Full Report Translations

Goal for avoided loss: 168km2 by 2030. Rates of mangroves loss have already slowed considerably in recent years. This presents an opportune moment to raise our ambition. While we can aspire to halt all losses, our target refers to direct, and therefore directly manageable, human-driven loss. In recognizing that mangroves are dynamic ecosystems, we also draw attention to the possibility of making further gains as mangroves naturally colonize new locations.

Goal for restoration: 4,092km2 by 2030. Approximately 8,183km2 are considered restorable and we seek to restore half by 2030. This is a deeply ambitious goal. New work by Worthington and colleagues nonetheless shows that there is enormous potential for restoration, both by estimating the restorability, and by highlighting the considerable side benefits for local populations and the global community.

Goal for doubling protection: 61,000km2 under conservation measures. 42% of the world’s mangroves currently in protected areas, however, the urgency to halt all loss is fundamental. One of our key approaches is incorporating of mangroves into permanent forms of protection including traditional protected areas and Other Effective  Area-based Conservation Measures (OECMs), which could encompass indigenous lands and areas of sustainable use.

It is estimated that 62% of mangrove loss is due primarily to direct and indirect human impacts mostly occurring in Southeast Asia. Naturally driven events such as erosion, inundation, or storms—exacerbated by climate change—are also leading to loss.

The latest maps on the Global Mangrove Watch show 147,000km2 of mangroves globally. Rates of loss have greatly diminished with averaged losses over the last decade of just 0.04% per year. The declining rates of loss should provide hope—mangroves are often opportunistic, and expansion can occur relatively fast. Recent gains are likely mostly due to natural propagation with restoration projects providing additional help.

Over the last 20 years, mangrove forests have shifted from being one of the fastest-diminishing habitats on Earth to being one of the best protected. Over 8,100 km2 are still highly restorable but will requires long-term funding to communities. We are collaborating across the mangrove community to develop tools that maximize restoration success.

It is essential to ensure that decisions about the use of—and access to—mangroves are made fairly and equitably when empowering communities. Taking into account the needs of those already using and dependent upon mangroves, in many cases indigenous people and women, is key to long-term success.

Alongside credible, robust, and transparent data, sharing of examples of the practicalities and potential of different management interventions is further strengthening the hand of policy-makers. And policy-makers must work with local Indigenous peoples, coastal communities, and small-scale fishers for sustained success.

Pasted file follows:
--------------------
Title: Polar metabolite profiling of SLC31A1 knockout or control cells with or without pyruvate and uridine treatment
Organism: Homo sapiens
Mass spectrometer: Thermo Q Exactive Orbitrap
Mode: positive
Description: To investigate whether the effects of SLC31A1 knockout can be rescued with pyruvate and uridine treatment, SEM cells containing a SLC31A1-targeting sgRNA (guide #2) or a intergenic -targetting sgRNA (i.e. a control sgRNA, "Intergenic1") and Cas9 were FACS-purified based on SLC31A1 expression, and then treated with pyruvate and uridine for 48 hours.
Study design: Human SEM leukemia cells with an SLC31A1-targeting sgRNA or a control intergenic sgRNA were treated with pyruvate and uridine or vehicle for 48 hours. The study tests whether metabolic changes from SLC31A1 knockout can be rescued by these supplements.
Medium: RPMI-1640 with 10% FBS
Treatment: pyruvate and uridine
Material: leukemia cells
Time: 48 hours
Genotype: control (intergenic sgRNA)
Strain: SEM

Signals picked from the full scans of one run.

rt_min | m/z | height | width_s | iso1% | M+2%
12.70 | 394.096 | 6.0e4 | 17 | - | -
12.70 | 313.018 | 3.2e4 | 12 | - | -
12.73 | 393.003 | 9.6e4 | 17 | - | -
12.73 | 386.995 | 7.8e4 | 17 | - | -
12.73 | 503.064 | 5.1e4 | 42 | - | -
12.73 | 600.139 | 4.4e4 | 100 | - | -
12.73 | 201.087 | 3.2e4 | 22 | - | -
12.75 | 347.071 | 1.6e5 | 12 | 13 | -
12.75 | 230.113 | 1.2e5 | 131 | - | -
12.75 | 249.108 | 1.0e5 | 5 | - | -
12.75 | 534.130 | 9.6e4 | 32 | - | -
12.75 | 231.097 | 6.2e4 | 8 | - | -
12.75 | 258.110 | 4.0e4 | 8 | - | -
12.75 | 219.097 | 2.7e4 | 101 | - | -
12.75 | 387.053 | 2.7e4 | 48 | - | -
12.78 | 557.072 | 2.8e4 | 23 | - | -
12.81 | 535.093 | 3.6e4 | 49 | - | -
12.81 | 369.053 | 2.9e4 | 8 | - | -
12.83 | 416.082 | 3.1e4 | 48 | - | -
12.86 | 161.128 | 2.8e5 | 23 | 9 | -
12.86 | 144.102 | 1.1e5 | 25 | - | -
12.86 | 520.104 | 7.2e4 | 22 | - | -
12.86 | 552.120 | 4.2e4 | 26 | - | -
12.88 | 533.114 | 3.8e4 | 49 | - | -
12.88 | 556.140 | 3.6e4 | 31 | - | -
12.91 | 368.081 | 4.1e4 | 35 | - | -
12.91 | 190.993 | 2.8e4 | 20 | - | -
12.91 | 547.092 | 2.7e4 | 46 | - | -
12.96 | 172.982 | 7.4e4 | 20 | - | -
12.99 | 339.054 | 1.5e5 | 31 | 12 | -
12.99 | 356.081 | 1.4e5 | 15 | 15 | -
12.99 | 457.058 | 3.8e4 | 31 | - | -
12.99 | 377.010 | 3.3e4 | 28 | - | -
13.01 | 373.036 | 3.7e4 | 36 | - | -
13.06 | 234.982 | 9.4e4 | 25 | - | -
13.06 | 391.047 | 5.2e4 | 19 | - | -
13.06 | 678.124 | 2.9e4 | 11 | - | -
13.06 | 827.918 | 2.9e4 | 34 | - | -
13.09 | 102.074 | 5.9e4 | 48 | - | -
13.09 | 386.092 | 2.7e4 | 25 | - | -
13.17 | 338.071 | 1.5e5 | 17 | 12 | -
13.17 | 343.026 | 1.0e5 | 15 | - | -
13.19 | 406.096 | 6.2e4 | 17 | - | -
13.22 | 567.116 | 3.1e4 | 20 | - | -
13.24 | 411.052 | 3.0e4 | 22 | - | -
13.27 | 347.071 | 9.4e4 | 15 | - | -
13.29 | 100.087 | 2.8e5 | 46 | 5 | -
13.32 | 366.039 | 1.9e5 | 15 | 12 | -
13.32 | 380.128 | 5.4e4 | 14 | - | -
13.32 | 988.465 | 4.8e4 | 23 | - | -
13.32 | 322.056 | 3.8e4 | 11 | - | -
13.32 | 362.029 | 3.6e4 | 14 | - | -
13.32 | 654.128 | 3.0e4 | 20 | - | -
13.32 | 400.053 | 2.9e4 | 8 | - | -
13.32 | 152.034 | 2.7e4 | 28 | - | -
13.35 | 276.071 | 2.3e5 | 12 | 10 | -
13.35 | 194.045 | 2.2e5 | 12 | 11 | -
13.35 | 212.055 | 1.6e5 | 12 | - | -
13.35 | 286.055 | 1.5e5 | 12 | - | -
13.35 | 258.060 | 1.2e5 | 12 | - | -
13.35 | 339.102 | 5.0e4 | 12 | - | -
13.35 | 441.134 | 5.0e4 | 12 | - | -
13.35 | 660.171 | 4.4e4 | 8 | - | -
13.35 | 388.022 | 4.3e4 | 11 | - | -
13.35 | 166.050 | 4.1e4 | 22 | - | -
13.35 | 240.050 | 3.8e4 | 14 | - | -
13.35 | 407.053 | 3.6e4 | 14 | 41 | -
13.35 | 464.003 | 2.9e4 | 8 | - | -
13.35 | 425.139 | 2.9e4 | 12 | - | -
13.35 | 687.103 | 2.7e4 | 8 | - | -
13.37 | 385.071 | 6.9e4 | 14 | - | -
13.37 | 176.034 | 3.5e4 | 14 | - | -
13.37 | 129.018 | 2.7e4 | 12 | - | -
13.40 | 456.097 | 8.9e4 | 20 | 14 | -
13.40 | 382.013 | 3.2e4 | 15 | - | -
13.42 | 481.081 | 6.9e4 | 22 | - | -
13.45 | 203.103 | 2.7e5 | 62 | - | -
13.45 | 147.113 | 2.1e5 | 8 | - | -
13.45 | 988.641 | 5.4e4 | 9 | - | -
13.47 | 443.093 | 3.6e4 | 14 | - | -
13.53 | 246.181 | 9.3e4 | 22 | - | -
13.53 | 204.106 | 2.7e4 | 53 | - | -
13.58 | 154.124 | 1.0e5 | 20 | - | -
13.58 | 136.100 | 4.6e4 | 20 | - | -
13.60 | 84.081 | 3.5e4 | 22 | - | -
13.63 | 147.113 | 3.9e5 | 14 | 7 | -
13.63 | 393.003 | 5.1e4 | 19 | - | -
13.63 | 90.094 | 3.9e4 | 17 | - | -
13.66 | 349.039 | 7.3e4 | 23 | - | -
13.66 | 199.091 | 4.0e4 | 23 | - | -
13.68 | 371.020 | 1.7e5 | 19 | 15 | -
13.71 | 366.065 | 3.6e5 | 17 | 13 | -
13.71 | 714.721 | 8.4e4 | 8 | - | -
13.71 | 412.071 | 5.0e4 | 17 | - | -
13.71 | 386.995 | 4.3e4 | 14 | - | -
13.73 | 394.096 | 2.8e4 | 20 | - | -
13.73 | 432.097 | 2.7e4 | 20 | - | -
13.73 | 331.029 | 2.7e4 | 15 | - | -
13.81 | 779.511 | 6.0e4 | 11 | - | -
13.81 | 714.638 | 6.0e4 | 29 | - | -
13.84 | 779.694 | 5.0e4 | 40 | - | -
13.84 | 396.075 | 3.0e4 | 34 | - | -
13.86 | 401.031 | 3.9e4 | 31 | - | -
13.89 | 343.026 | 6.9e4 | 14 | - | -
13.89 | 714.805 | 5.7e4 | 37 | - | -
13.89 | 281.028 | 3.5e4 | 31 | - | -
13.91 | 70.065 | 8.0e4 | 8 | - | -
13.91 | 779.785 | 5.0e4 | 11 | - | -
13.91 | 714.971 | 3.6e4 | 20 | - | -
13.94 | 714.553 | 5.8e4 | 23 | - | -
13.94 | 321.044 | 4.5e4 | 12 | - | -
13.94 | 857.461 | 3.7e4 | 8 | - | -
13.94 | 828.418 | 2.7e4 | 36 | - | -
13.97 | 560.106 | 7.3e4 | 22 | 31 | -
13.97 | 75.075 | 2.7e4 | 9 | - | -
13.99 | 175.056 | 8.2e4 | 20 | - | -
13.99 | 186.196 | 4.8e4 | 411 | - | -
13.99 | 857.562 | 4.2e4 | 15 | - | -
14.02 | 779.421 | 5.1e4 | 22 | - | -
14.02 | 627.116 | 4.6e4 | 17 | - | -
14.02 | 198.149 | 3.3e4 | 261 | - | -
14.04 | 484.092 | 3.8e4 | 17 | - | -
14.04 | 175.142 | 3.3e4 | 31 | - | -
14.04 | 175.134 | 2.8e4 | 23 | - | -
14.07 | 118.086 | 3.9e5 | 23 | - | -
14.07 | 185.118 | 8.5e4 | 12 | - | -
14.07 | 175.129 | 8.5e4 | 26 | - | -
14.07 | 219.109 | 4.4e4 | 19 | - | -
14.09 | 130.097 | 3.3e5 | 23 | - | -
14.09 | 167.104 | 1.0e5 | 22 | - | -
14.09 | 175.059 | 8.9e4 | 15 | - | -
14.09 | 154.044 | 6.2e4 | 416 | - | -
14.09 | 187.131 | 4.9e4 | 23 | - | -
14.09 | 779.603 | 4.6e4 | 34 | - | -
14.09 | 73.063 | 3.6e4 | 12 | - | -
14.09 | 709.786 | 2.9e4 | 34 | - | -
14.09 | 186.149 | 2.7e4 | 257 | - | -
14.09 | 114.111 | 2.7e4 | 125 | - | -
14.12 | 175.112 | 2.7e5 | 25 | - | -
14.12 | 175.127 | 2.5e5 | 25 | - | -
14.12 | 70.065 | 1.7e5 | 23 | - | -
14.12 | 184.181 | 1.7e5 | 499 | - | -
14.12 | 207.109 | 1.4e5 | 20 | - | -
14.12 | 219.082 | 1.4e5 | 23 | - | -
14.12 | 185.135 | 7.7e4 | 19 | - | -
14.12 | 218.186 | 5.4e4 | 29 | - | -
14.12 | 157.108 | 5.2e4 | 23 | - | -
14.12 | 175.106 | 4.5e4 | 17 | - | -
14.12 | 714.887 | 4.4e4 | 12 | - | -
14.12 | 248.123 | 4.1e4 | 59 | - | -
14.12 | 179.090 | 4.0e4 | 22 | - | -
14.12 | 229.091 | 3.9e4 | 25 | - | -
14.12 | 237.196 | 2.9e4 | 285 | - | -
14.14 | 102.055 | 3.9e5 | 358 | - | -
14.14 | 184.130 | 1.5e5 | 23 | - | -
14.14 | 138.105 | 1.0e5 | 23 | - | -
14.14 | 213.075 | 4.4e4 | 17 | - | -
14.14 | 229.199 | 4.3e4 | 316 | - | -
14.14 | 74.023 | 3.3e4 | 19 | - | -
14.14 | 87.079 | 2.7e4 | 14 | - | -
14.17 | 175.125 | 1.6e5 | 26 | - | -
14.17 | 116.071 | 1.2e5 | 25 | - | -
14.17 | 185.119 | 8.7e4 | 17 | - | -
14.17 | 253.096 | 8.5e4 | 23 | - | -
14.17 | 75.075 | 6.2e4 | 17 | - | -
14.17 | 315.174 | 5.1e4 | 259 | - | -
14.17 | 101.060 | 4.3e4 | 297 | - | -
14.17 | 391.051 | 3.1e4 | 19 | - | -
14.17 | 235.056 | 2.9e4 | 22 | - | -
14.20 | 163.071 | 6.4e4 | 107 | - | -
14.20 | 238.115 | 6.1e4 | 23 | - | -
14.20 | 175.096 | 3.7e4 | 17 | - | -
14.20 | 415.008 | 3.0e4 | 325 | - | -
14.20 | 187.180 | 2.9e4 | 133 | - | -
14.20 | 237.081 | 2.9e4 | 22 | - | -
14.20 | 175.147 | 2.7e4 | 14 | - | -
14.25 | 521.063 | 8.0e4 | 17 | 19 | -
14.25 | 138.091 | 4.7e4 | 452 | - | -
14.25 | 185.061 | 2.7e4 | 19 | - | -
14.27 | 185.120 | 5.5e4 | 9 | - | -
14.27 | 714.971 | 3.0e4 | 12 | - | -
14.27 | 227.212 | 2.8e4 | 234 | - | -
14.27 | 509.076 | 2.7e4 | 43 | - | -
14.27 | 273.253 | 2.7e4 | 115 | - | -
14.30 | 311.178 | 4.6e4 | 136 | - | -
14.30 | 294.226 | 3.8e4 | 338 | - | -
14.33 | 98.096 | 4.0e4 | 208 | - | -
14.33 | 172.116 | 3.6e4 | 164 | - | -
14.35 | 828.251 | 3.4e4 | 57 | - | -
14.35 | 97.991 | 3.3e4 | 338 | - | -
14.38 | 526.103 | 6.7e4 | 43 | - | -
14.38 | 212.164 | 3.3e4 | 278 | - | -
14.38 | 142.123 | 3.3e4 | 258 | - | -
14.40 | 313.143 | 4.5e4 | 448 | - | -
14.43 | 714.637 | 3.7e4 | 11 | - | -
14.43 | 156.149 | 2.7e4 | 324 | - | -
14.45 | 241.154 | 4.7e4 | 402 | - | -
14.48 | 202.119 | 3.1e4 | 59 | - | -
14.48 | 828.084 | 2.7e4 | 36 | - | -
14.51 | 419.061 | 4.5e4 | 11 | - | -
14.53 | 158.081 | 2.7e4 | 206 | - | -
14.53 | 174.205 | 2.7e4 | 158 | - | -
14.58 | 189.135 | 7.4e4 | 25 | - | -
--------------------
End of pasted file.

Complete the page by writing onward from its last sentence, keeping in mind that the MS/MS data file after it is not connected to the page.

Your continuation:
Many benefits of conserving and restoring mangroves can be further underpinned by strong financial arguments of the economic gains mangroves provide. But to meet the global conservation funding gap, it is estimated that $11.1 billion will be necessary over the next twenty years to restore mangroves world-wide.

This scientific report is clear: if we want to implement the promises made at COP26 and raise the level of ambition to meet the Paris Agreement, we must look to mangroves. The climate and the adaptive capacity and resilience of millions of people living on the coasts depend on it.

Nigel Topping and Mahmoud Mohieldin
High Level Champions appointed under the UN Climate Convention

The 2022 edition of The State of the World’s Mangroves describes a surge in our understanding of mangroves globally and multiple points of hope: mangrove loss is declining, we know more about protecting these ecosystems than ever before, and partnerships and global awareness are ever stronger. The tide has yet to turn on loss but we are dedicated to maintaining momentum to support mangrove forests to minimize the impacts of irreversible climate change and the wider biodiversity crisis.

Mark Spalding
Senior Marine Scientist for The Nature Conservancy

Mangroves are coastal guardians and cost-effective nature-based solutions for climate mitigation and adaptation. Collaboration and innovative partnerships at both the global level through the Global Mangrove Alliance and local level through the Belize National Chapter are critical to meeting national and global climate and biodiversity goals.

Nadia Bood
Senior Program Officer, Marine Science and Climate Change with WWF-Mesoamerica and Co-lead of the GMA Belize National Chapter

We understand the benefits of healthy mangrove ecosystems for climate mitigation and resilience against extreme weather. We know where mangroves are most at risk and where they can best be restored, and we know how to revitalize them by using the principles of ‘ecological mangrove restoration’ and local knowledge. We just need the political and financial will, with all hands on deck, to safeguard and intelligently restore these incredibly valuable ecosystems for the good of humanity and nature.“

Lammert Hilarides
Senior Technical Officer with Wetlands International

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